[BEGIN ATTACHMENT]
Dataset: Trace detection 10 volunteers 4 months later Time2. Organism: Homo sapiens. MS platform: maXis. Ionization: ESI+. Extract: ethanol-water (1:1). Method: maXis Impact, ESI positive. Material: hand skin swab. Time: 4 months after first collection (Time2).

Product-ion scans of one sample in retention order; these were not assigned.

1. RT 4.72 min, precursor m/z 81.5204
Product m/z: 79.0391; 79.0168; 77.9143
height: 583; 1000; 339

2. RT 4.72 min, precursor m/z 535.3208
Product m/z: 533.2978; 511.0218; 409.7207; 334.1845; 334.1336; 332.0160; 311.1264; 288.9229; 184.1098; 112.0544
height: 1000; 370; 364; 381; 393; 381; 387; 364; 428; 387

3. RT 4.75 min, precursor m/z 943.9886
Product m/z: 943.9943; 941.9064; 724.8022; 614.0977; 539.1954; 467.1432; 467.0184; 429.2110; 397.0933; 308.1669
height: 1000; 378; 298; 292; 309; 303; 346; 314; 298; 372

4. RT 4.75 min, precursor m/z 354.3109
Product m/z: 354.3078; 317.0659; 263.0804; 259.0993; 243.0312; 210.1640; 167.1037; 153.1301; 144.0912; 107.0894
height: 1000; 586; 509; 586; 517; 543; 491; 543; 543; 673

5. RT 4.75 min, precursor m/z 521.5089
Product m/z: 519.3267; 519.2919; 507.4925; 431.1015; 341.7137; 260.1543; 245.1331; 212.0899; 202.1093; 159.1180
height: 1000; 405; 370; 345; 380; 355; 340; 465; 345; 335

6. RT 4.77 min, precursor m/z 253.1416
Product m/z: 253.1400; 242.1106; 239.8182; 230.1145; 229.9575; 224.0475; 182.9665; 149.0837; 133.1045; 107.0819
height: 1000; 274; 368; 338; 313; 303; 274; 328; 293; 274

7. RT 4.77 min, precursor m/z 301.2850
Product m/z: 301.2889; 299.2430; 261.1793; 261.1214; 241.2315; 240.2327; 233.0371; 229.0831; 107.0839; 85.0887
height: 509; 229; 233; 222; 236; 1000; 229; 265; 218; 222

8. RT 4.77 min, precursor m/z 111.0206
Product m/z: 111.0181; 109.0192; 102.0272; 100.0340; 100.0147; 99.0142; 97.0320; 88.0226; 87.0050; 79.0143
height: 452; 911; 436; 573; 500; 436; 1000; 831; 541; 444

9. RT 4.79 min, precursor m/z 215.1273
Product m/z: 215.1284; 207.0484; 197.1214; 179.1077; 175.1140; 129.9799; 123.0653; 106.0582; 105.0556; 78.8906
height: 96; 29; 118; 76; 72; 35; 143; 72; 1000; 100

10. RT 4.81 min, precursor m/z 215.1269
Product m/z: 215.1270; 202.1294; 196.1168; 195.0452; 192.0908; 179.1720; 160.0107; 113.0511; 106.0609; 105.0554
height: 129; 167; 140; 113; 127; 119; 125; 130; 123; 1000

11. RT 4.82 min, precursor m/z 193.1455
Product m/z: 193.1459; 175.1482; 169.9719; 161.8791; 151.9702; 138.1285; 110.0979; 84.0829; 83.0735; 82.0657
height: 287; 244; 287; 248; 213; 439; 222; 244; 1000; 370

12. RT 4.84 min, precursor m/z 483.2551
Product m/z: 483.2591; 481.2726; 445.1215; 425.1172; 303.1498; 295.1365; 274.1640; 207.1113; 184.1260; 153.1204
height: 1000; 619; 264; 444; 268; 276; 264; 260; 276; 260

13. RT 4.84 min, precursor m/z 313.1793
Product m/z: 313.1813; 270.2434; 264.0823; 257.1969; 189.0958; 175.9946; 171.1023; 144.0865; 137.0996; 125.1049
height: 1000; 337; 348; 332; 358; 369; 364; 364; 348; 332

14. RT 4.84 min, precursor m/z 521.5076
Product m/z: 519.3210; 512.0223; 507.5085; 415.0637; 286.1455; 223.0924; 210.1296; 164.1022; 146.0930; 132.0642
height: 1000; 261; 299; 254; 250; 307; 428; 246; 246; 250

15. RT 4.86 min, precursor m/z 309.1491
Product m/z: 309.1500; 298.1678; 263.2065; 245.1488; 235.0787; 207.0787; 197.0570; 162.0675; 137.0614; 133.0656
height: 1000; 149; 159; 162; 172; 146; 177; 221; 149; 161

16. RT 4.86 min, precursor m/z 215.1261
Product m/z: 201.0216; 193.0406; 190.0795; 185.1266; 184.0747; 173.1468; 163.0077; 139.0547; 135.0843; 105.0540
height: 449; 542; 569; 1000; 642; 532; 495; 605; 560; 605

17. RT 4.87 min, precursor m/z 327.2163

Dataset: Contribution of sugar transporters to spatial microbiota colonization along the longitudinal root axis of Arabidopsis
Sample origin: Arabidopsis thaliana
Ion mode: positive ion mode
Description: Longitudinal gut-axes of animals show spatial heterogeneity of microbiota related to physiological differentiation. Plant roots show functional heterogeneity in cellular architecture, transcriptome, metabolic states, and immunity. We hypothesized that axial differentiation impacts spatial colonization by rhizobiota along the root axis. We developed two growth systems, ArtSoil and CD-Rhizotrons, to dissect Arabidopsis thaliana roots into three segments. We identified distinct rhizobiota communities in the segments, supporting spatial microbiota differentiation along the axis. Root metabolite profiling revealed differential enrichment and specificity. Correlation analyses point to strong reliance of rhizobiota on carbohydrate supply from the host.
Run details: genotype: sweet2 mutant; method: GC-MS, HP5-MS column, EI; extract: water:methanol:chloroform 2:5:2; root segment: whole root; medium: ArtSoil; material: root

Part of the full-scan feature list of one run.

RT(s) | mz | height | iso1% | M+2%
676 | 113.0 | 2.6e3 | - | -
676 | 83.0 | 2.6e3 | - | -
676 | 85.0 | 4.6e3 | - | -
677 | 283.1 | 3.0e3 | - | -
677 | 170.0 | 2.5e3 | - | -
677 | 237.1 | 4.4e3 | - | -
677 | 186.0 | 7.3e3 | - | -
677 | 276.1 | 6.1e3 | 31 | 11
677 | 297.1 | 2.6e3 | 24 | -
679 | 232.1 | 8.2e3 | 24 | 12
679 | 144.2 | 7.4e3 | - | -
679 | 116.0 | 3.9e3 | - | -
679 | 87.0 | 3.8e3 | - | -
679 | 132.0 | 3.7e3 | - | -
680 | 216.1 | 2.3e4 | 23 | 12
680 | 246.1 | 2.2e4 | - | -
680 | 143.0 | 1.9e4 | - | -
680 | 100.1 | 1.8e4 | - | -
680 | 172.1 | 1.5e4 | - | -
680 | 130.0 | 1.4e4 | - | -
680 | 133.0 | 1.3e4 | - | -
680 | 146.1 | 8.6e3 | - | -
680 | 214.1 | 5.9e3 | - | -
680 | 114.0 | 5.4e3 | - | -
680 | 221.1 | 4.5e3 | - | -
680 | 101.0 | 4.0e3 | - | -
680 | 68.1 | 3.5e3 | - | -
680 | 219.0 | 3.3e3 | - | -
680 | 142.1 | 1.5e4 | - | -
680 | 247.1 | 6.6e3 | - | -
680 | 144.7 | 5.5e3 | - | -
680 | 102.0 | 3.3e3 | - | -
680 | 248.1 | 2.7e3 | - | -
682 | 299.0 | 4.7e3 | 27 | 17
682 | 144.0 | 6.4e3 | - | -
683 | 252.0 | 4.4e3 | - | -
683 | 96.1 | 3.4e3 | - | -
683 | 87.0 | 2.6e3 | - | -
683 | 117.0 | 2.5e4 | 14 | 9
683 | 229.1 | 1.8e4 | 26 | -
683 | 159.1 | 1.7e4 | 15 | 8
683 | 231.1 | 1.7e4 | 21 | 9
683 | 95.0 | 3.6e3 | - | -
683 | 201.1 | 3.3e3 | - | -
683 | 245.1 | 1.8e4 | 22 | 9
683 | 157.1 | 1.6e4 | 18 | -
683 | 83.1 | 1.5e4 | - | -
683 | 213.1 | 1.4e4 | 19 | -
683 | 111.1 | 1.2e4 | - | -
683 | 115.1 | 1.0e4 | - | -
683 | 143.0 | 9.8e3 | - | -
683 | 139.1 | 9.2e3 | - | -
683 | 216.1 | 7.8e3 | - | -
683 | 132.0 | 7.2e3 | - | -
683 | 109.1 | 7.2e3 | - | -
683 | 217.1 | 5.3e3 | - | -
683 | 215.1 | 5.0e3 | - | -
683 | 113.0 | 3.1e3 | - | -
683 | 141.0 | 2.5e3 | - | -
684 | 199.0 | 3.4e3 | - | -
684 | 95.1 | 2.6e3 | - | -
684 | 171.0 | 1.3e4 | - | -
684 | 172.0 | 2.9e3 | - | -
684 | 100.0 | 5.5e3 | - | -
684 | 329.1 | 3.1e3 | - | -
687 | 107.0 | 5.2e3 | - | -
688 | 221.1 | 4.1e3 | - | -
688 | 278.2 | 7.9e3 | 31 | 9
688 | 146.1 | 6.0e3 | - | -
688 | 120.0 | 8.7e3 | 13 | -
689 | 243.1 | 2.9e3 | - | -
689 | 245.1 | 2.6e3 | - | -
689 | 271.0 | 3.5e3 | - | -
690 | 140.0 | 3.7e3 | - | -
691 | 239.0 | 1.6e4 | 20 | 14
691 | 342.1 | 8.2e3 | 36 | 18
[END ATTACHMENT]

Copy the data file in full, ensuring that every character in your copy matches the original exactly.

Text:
Dataset: Trace detection 10 volunteers 4 months later Time2. Organism: Homo sapiens. MS platform: maXis. Ionization: ESI+. Extract: ethanol-water (1:1). Method: maXis Impact, ESI positive. Material: hand skin swab. Time: 4 months after first collection (Time2).

Product-ion scans of one sample in retention order; these were not assigned.

1. RT 4.72 min, precursor m/z 81.5204
Product m/z: 79.0391; 79.0168; 77.9143
height: 583; 1000; 339

2. RT 4.72 min, precursor m/z 535.3208
Product m/z: 533.2978; 511.0218; 409.7207; 334.1845; 334.1336; 332.0160; 311.1264; 288.9229; 184.1098; 112.0544
height: 1000; 370; 364; 381; 393; 381; 387; 364; 428; 387

3. RT 4.75 min, precursor m/z 943.9886
Product m/z: 943.9943; 941.9064; 724.8022; 614.0977; 539.1954; 467.1432; 467.0184; 429.2110; 397.0933; 308.1669
height: 1000; 378; 298; 292; 309; 303; 346; 314; 298; 372

4. RT 4.75 min, precursor m/z 354.3109
Product m/z: 354.3078; 317.0659; 263.0804; 259.0993; 243.0312; 210.1640; 167.1037; 153.1301; 144.0912; 107.0894
height: 1000; 586; 509; 586; 517; 543; 491; 543; 543; 673

5. RT 4.75 min, precursor m/z 521.5089
Product m/z: 519.3267; 519.2919; 507.4925; 431.1015; 341.7137; 260.1543; 245.1331; 212.0899; 202.1093; 159.1180
height: 1000; 405; 370; 345; 380; 355; 340; 465; 345; 335

6. RT 4.77 min, precursor m/z 253.1416
Product m/z: 253.1400; 242.1106; 239.8182; 230.1145; 229.9575; 224.0475; 182.9665; 149.0837; 133.1045; 107.0819
height: 1000; 274; 368; 338; 313; 303; 274; 328; 293; 274

7. RT 4.77 min, precursor m/z 301.2850
Product m/z: 301.2889; 299.2430; 261.1793; 261.1214; 241.2315; 240.2327; 233.0371; 229.0831; 107.0839; 85.0887
height: 509; 229; 233; 222; 236; 1000; 229; 265; 218; 222

8. RT 4.77 min, precursor m/z 111.0206
Product m/z: 111.0181; 109.0192; 102.0272; 100.0340; 100.0147; 99.0142; 97.0320; 88.0226; 87.0050; 79.0143
height: 452; 911; 436; 573; 500; 436; 1000; 831; 541; 444

9. RT 4.79 min, precursor m/z 215.1273
Product m/z: 215.1284; 207.0484; 197.1214; 179.1077; 175.1140; 129.9799; 123.0653; 106.0582; 105.0556; 78.8906
height: 96; 29; 118; 76; 72; 35; 143; 72; 1000; 100

10. RT 4.81 min, precursor m/z 215.1269
Product m/z: 215.1270; 202.1294; 196.1168; 195.0452; 192.0908; 179.1720; 160.0107; 113.0511; 106.0609; 105.0554
height: 129; 167; 140; 113; 127; 119; 125; 130; 123; 1000

11. RT 4.82 min, precursor m/z 193.1455
Product m/z: 193.1459; 175.1482; 169.9719; 161.8791; 151.9702; 138.1285; 110.0979; 84.0829; 83.0735; 82.0657
height: 287; 244; 287; 248; 213; 439; 222; 244; 1000; 370

12. RT 4.84 min, precursor m/z 483.2551
Product m/z: 483.2591; 481.2726; 445.1215; 425.1172; 303.1498; 295.1365; 274.1640; 207.1113; 184.1260; 153.1204
height: 1000; 619; 264; 444; 268; 276; 264; 260; 276; 260

13. RT 4.84 min, precursor m/z 313.1793
Product m/z: 313.1813; 270.2434; 264.0823; 257.1969; 189.0958; 175.9946; 171.1023; 144.0865; 137.0996; 125.1049
height: 1000; 337; 348; 332; 358; 369; 364; 364; 348; 332

14. RT 4.84 min, precursor m/z 521.5076
Product m/z: 519.3210; 512.0223; 507.5085; 415.0637; 286.1455; 223.0924; 210.1296; 164.1022; 146.0930; 132.0642
height: 1000; 261; 299; 254; 250; 307; 428; 246; 246; 250

15. RT 4.86 min, precursor m/z 309.1491
Product m/z: 309.1500; 298.1678; 263.2065; 245.1488; 235.0787; 207.0787; 197.0570; 162.0675; 137.0614; 133.0656
height: 1000; 149; 159; 162; 172; 146; 177; 221; 149; 161

16. RT 4.86 min, precursor m/z 215.1261
Product m/z: 201.0216; 193.0406; 190.0795; 185.1266; 184.0747; 173.1468; 163.0077; 139.0547; 135.0843; 105.0540
height: 449; 542; 569; 1000; 642; 532; 495; 605; 560; 605

17. RT 4.87 min, precursor m/z 327.2163

Dataset: Contribution of sugar transporters to spatial microbiota colonization along the longitudinal root axis of Arabidopsis
Sample origin: Arabidopsis thaliana
Ion mode: positive ion mode
Description: Longitudinal gut-axes of animals show spatial heterogeneity of microbiota related to physiological differentiation. Plant roots show functional heterogeneity in cellular architecture, transcriptome, metabolic states, and immunity. We hypothesized that axial differentiation impacts spatial colonization by rhizobiota along the root axis. We developed two growth systems, ArtSoil and CD-Rhizotrons, to dissect Arabidopsis thaliana roots into three segments. We identified distinct rhizobiota communities in the segments, supporting spatial microbiota differentiation along the axis. Root metabolite profiling revealed differential enrichment and specificity. Correlation analyses point to strong reliance of rhizobiota on carbohydrate supply from the host.
Run details: genotype: sweet2 mutant; method: GC-MS, HP5-MS column, EI; extract: water:methanol:chloroform 2:5:2; root segment: whole root; medium: ArtSoil; material: root

Part of the full-scan feature list of one run.

RT(s) | mz | height | iso1% | M+2%
676 | 113.0 | 2.6e3 | - | -
676 | 83.0 | 2.6e3 | - | -
676 | 85.0 | 4.6e3 | - | -
677 | 283.1 | 3.0e3 | - | -
677 | 170.0 | 2.5e3 | - | -
677 | 237.1 | 4.4e3 | - | -
677 | 186.0 | 7.3e3 | - | -
677 | 276.1 | 6.1e3 | 31 | 11
677 | 297.1 | 2.6e3 | 24 | -
679 | 232.1 | 8.2e3 | 24 | 12
679 | 144.2 | 7.4e3 | - | -
679 | 116.0 | 3.9e3 | - | -
679 | 87.0 | 3.8e3 | - | -
679 | 132.0 | 3.7e3 | - | -
680 | 216.1 | 2.3e4 | 23 | 12
680 | 246.1 | 2.2e4 | - | -
680 | 143.0 | 1.9e4 | - | -
680 | 100.1 | 1.8e4 | - | -
680 | 172.1 | 1.5e4 | - | -
680 | 130.0 | 1.4e4 | - | -
680 | 133.0 | 1.3e4 | - | -
680 | 146.1 | 8.6e3 | - | -
680 | 214.1 | 5.9e3 | - | -
680 | 114.0 | 5.4e3 | - | -
680 | 221.1 | 4.5e3 | - | -
680 | 101.0 | 4.0e3 | - | -
680 | 68.1 | 3.5e3 | - | -
680 | 219.0 | 3.3e3 | - | -
680 | 142.1 | 1.5e4 | - | -
680 | 247.1 | 6.6e3 | - | -
680 | 144.7 | 5.5e3 | - | -
680 | 102.0 | 3.3e3 | - | -
680 | 248.1 | 2.7e3 | - | -
682 | 299.0 | 4.7e3 | 27 | 17
682 | 144.0 | 6.4e3 | - | -
683 | 252.0 | 4.4e3 | - | -
683 | 96.1 | 3.4e3 | - | -
683 | 87.0 | 2.6e3 | - | -
683 | 117.0 | 2.5e4 | 14 | 9
683 | 229.1 | 1.8e4 | 26 | -
683 | 159.1 | 1.7e4 | 15 | 8
683 | 231.1 | 1.7e4 | 21 | 9
683 | 95.0 | 3.6e3 | - | -
683 | 201.1 | 3.3e3 | - | -
683 | 245.1 | 1.8e4 | 22 | 9
683 | 157.1 | 1.6e4 | 18 | -
683 | 83.1 | 1.5e4 | - | -
683 | 213.1 | 1.4e4 | 19 | -
683 | 111.1 | 1.2e4 | - | -
683 | 115.1 | 1.0e4 | - | -
683 | 143.0 | 9.8e3 | - | -
683 | 139.1 | 9.2e3 | - | -
683 | 216.1 | 7.8e3 | - | -
683 | 132.0 | 7.2e3 | - | -
683 | 109.1 | 7.2e3 | - | -
683 | 217.1 | 5.3e3 | - | -
683 | 215.1 | 5.0e3 | - | -
683 | 113.0 | 3.1e3 | - | -
683 | 141.0 | 2.5e3 | - | -
684 | 199.0 | 3.4e3 | - | -
684 | 95.1 | 2.6e3 | - | -
684 | 171.0 | 1.3e4 | - | -
684 | 172.0 | 2.9e3 | - | -
684 | 100.0 | 5.5e3 | - | -
684 | 329.1 | 3.1e3 | - | -
687 | 107.0 | 5.2e3 | - | -
688 | 221.1 | 4.1e3 | - | -
688 | 278.2 | 7.9e3 | 31 | 9
688 | 146.1 | 6.0e3 | - | -
688 | 120.0 | 8.7e3 | 13 | -
689 | 243.1 | 2.9e3 | - | -
689 | 245.1 | 2.6e3 | - | -
689 | 271.0 | 3.5e3 | - | -
690 | 140.0 | 3.7e3 | - | -
691 | 239.0 | 1.6e4 | 20 | 14
691 | 342.1 | 8.2e3 | 36 | 18